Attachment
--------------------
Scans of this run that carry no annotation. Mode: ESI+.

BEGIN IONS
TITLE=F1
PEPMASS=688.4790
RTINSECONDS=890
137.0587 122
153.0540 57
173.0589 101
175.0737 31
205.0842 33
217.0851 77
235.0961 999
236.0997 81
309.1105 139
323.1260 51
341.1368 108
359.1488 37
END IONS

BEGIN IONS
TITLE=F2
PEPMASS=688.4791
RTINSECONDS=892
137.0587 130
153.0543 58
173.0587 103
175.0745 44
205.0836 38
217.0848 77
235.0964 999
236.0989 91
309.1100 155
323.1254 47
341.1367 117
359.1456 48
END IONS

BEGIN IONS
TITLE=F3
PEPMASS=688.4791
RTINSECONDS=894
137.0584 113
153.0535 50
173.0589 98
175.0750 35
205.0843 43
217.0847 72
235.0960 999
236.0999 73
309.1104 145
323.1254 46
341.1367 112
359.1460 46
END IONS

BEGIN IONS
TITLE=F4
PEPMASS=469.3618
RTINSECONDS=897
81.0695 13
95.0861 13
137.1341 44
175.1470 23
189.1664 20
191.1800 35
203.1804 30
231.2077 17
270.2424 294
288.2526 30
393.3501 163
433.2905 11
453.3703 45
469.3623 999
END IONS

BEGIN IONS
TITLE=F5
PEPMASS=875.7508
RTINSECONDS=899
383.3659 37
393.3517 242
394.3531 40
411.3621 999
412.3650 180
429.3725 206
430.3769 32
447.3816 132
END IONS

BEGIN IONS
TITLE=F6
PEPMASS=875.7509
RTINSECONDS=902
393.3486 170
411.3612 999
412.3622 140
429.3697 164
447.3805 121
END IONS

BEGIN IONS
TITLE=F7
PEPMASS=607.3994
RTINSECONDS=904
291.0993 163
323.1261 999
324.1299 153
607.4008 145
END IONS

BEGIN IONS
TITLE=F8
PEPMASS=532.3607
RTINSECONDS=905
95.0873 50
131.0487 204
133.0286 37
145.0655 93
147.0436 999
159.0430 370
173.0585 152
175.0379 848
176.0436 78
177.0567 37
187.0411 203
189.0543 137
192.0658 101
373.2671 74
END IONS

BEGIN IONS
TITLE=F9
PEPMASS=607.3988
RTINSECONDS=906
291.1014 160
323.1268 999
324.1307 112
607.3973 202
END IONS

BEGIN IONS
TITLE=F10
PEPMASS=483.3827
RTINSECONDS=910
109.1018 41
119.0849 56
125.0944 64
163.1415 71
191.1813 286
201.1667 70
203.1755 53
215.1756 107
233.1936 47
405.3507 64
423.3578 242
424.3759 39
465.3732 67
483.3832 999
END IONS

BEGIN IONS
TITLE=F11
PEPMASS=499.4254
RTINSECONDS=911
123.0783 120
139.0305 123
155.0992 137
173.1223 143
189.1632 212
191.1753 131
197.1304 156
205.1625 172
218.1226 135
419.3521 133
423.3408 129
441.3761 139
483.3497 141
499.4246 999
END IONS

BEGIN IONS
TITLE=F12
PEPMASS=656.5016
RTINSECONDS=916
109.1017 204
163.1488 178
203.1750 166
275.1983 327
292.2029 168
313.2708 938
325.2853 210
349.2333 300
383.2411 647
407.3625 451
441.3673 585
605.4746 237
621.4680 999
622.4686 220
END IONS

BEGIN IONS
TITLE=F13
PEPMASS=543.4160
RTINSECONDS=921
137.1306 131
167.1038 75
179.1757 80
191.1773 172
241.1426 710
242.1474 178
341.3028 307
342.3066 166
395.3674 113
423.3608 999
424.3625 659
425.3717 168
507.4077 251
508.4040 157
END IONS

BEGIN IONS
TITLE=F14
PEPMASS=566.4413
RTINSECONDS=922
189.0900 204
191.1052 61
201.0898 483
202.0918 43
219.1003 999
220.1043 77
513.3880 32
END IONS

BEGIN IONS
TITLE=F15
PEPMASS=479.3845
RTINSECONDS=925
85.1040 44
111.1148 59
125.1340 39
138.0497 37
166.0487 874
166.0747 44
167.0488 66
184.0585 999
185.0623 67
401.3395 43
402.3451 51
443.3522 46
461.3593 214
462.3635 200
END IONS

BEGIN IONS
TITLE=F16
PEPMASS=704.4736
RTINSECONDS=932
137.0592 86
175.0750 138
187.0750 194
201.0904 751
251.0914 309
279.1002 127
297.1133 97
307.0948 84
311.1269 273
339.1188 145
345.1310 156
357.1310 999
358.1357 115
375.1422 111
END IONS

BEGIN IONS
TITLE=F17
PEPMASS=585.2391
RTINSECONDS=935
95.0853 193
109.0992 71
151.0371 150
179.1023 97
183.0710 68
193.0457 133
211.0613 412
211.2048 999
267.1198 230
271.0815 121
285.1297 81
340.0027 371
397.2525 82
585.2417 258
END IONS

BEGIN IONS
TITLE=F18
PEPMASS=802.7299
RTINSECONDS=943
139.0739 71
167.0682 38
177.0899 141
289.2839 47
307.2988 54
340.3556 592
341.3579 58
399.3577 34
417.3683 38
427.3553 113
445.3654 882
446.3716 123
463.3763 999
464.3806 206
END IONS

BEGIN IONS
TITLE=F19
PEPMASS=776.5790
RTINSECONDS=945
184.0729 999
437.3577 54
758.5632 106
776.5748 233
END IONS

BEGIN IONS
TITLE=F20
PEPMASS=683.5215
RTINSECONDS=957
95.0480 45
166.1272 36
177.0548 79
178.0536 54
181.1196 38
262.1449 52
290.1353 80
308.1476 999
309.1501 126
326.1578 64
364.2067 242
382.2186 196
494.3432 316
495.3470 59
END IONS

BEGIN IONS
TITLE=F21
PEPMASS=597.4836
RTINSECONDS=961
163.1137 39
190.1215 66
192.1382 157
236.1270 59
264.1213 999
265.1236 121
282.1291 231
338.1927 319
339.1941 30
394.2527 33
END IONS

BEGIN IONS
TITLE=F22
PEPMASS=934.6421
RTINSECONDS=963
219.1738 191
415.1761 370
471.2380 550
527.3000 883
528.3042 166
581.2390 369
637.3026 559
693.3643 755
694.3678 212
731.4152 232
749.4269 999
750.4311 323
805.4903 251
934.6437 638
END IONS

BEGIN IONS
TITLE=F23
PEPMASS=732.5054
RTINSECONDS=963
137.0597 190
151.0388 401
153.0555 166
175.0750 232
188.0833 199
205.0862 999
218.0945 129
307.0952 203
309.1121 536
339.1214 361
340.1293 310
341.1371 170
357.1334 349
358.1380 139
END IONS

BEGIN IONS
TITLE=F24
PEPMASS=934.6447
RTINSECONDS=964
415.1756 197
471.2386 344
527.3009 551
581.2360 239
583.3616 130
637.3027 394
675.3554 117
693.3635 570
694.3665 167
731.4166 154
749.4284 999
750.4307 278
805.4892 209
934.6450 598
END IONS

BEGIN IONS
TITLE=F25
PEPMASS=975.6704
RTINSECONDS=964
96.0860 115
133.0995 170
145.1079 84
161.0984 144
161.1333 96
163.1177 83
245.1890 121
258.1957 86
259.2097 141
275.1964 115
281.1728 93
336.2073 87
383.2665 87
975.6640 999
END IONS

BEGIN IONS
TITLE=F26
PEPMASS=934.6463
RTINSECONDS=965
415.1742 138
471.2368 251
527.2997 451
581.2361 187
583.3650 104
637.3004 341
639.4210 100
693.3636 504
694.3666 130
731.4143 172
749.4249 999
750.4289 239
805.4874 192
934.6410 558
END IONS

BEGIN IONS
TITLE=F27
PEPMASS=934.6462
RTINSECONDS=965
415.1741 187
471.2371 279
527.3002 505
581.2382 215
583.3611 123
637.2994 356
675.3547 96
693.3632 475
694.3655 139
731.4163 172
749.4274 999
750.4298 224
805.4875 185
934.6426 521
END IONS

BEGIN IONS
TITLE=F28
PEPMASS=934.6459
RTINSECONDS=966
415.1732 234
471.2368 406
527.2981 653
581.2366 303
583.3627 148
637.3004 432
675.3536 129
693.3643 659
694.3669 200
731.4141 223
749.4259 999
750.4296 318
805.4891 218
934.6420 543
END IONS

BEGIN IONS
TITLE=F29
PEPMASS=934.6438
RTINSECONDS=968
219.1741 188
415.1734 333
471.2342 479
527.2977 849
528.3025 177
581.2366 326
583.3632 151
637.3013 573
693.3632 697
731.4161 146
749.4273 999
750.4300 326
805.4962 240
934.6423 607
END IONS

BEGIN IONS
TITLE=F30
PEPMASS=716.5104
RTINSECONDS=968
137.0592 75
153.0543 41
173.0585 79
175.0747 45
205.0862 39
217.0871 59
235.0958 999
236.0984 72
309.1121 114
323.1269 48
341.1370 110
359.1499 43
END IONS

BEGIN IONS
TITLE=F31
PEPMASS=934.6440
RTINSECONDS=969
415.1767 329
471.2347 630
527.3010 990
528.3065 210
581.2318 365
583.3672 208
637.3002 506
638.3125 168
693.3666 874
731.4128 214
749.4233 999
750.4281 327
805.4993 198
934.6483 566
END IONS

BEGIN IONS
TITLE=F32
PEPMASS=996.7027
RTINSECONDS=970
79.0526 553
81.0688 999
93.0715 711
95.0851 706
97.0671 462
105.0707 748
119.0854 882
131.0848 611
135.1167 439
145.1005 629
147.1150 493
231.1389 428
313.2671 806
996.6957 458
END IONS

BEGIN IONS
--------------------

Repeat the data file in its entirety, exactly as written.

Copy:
Scans of this run that carry no annotation. Mode: ESI+.

BEGIN IONS
TITLE=F1
PEPMASS=688.4790
RTINSECONDS=890
137.0587 122
153.0540 57
173.0589 101
175.0737 31
205.0842 33
217.0851 77
235.0961 999
236.0997 81
309.1105 139
323.1260 51
341.1368 108
359.1488 37
END IONS

BEGIN IONS
TITLE=F2
PEPMASS=688.4791
RTINSECONDS=892
137.0587 130
153.0543 58
173.0587 103
175.0745 44
205.0836 38
217.0848 77
235.0964 999
236.0989 91
309.1100 155
323.1254 47
341.1367 117
359.1456 48
END IONS

BEGIN IONS
TITLE=F3
PEPMASS=688.4791
RTINSECONDS=894
137.0584 113
153.0535 50
173.0589 98
175.0750 35
205.0843 43
217.0847 72
235.0960 999
236.0999 73
309.1104 145
323.1254 46
341.1367 112
359.1460 46
END IONS

BEGIN IONS
TITLE=F4
PEPMASS=469.3618
RTINSECONDS=897
81.0695 13
95.0861 13
137.1341 44
175.1470 23
189.1664 20
191.1800 35
203.1804 30
231.2077 17
270.2424 294
288.2526 30
393.3501 163
433.2905 11
453.3703 45
469.3623 999
END IONS

BEGIN IONS
TITLE=F5
PEPMASS=875.7508
RTINSECONDS=899
383.3659 37
393.3517 242
394.3531 40
411.3621 999
412.3650 180
429.3725 206
430.3769 32
447.3816 132
END IONS

BEGIN IONS
TITLE=F6
PEPMASS=875.7509
RTINSECONDS=902
393.3486 170
411.3612 999
412.3622 140
429.3697 164
447.3805 121
END IONS

BEGIN IONS
TITLE=F7
PEPMASS=607.3994
RTINSECONDS=904
291.0993 163
323.1261 999
324.1299 153
607.4008 145
END IONS

BEGIN IONS
TITLE=F8
PEPMASS=532.3607
RTINSECONDS=905
95.0873 50
131.0487 204
133.0286 37
145.0655 93
147.0436 999
159.0430 370
173.0585 152
175.0379 848
176.0436 78
177.0567 37
187.0411 203
189.0543 137
192.0658 101
373.2671 74
END IONS

BEGIN IONS
TITLE=F9
PEPMASS=607.3988
RTINSECONDS=906
291.1014 160
323.1268 999
324.1307 112
607.3973 202
END IONS

BEGIN IONS
TITLE=F10
PEPMASS=483.3827
RTINSECONDS=910
109.1018 41
119.0849 56
125.0944 64
163.1415 71
191.1813 286
201.1667 70
203.1755 53
215.1756 107
233.1936 47
405.3507 64
423.3578 242
424.3759 39
465.3732 67
483.3832 999
END IONS

BEGIN IONS
TITLE=F11
PEPMASS=499.4254
RTINSECONDS=911
123.0783 120
139.0305 123
155.0992 137
173.1223 143
189.1632 212
191.1753 131
197.1304 156
205.1625 172
218.1226 135
419.3521 133
423.3408 129
441.3761 139
483.3497 141
499.4246 999
END IONS

BEGIN IONS
TITLE=F12
PEPMASS=656.5016
RTINSECONDS=916
109.1017 204
163.1488 178
203.1750 166
275.1983 327
292.2029 168
313.2708 938
325.2853 210
349.2333 300
383.2411 647
407.3625 451
441.3673 585
605.4746 237
621.4680 999
622.4686 220
END IONS

BEGIN IONS
TITLE=F13
PEPMASS=543.4160
RTINSECONDS=921
137.1306 131
167.1038 75
179.1757 80
191.1773 172
241.1426 710
242.1474 178
341.3028 307
342.3066 166
395.3674 113
423.3608 999
424.3625 659
425.3717 168
507.4077 251
508.4040 157
END IONS

BEGIN IONS
TITLE=F14
PEPMASS=566.4413
RTINSECONDS=922
189.0900 204
191.1052 61
201.0898 483
202.0918 43
219.1003 999
220.1043 77
513.3880 32
END IONS

BEGIN IONS
TITLE=F15
PEPMASS=479.3845
RTINSECONDS=925
85.1040 44
111.1148 59
125.1340 39
138.0497 37
166.0487 874
166.0747 44
167.0488 66
184.0585 999
185.0623 67
401.3395 43
402.3451 51
443.3522 46
461.3593 214
462.3635 200
END IONS

BEGIN IONS
TITLE=F16
PEPMASS=704.4736
RTINSECONDS=932
137.0592 86
175.0750 138
187.0750 194
201.0904 751
251.0914 309
279.1002 127
297.1133 97
307.0948 84
311.1269 273
339.1188 145
345.1310 156
357.1310 999
358.1357 115
375.1422 111
END IONS

BEGIN IONS
TITLE=F17
PEPMASS=585.2391
RTINSECONDS=935
95.0853 193
109.0992 71
151.0371 150
179.1023 97
183.0710 68
193.0457 133
211.0613 412
211.2048 999
267.1198 230
271.0815 121
285.1297 81
340.0027 371
397.2525 82
585.2417 258
END IONS

BEGIN IONS
TITLE=F18
PEPMASS=802.7299
RTINSECONDS=943
139.0739 71
167.0682 38
177.0899 141
289.2839 47
307.2988 54
340.3556 592
341.3579 58
399.3577 34
417.3683 38
427.3553 113
445.3654 882
446.3716 123
463.3763 999
464.3806 206
END IONS

BEGIN IONS
TITLE=F19
PEPMASS=776.5790
RTINSECONDS=945
184.0729 999
437.3577 54
758.5632 106
776.5748 233
END IONS

BEGIN IONS
TITLE=F20
PEPMASS=683.5215
RTINSECONDS=957
95.0480 45
166.1272 36
177.0548 79
178.0536 54
181.1196 38
262.1449 52
290.1353 80
308.1476 999
309.1501 126
326.1578 64
364.2067 242
382.2186 196
494.3432 316
495.3470 59
END IONS

BEGIN IONS
TITLE=F21
PEPMASS=597.4836
RTINSECONDS=961
163.1137 39
190.1215 66
192.1382 157
236.1270 59
264.1213 999
265.1236 121
282.1291 231
338.1927 319
339.1941 30
394.2527 33
END IONS

BEGIN IONS
TITLE=F22
PEPMASS=934.6421
RTINSECONDS=963
219.1738 191
415.1761 370
471.2380 550
527.3000 883
528.3042 166
581.2390 369
637.3026 559
693.3643 755
694.3678 212
731.4152 232
749.4269 999
750.4311 323
805.4903 251
934.6437 638
END IONS

BEGIN IONS
TITLE=F23
PEPMASS=732.5054
RTINSECONDS=963
137.0597 190
151.0388 401
153.0555 166
175.0750 232
188.0833 199
205.0862 999
218.0945 129
307.0952 203
309.1121 536
339.1214 361
340.1293 310
341.1371 170
357.1334 349
358.1380 139
END IONS

BEGIN IONS
TITLE=F24
PEPMASS=934.6447
RTINSECONDS=964
415.1756 197
471.2386 344
527.3009 551
581.2360 239
583.3616 130
637.3027 394
675.3554 117
693.3635 570
694.3665 167
731.4166 154
749.4284 999
750.4307 278
805.4892 209
934.6450 598
END IONS

BEGIN IONS
TITLE=F25
PEPMASS=975.6704
RTINSECONDS=964
96.0860 115
133.0995 170
145.1079 84
161.0984 144
161.1333 96
163.1177 83
245.1890 121
258.1957 86
259.2097 141
275.1964 115
281.1728 93
336.2073 87
383.2665 87
975.6640 999
END IONS

BEGIN IONS
TITLE=F26
PEPMASS=934.6463
RTINSECONDS=965
415.1742 138
471.2368 251
527.2997 451
581.2361 187
583.3650 104
637.3004 341
639.4210 100
693.3636 504
694.3666 130
731.4143 172
749.4249 999
750.4289 239
805.4874 192
934.6410 558
END IONS

BEGIN IONS
TITLE=F27
PEPMASS=934.6462
RTINSECONDS=965
415.1741 187
471.2371 279
527.3002 505
581.2382 215
583.3611 123
637.2994 356
675.3547 96
693.3632 475
694.3655 139
731.4163 172
749.4274 999
750.4298 224
805.4875 185
934.6426 521
END IONS

BEGIN IONS
TITLE=F28
PEPMASS=934.6459
RTINSECONDS=966
415.1732 234
471.2368 406
527.2981 653
581.2366 303
583.3627 148
637.3004 432
675.3536 129
693.3643 659
694.3669 200
731.4141 223
749.4259 999
750.4296 318
805.4891 218
934.6420 543
END IONS

BEGIN IONS
TITLE=F29
PEPMASS=934.6438
RTINSECONDS=968
219.1741 188
415.1734 333
471.2342 479
527.2977 849
528.3025 177
581.2366 326
583.3632 151
637.3013 573
693.3632 697
731.4161 146
749.4273 999
750.4300 326
805.4962 240
934.6423 607
END IONS

BEGIN IONS
TITLE=F30
PEPMASS=716.5104
RTINSECONDS=968
137.0592 75
153.0543 41
173.0585 79
175.0747 45
205.0862 39
217.0871 59
235.0958 999
236.0984 72
309.1121 114
323.1269 48
341.1370 110
359.1499 43
END IONS

BEGIN IONS
TITLE=F31
PEPMASS=934.6440
RTINSECONDS=969
415.1767 329
471.2347 630
527.3010 990
528.3065 210
581.2318 365
583.3672 208
637.3002 506
638.3125 168
693.3666 874
731.4128 214
749.4233 999
750.4281 327
805.4993 198
934.6483 566
END IONS

BEGIN IONS
TITLE=F32
PEPMASS=996.7027
RTINSECONDS=970
79.0526 553
81.0688 999
93.0715 711
95.0851 706
97.0671 462
105.0707 748
119.0854 882
131.0848 611
135.1167 439
145.1005 629
147.1150 493
231.1389 428
313.2671 806
996.6957 458
END IONS

BEGIN IONS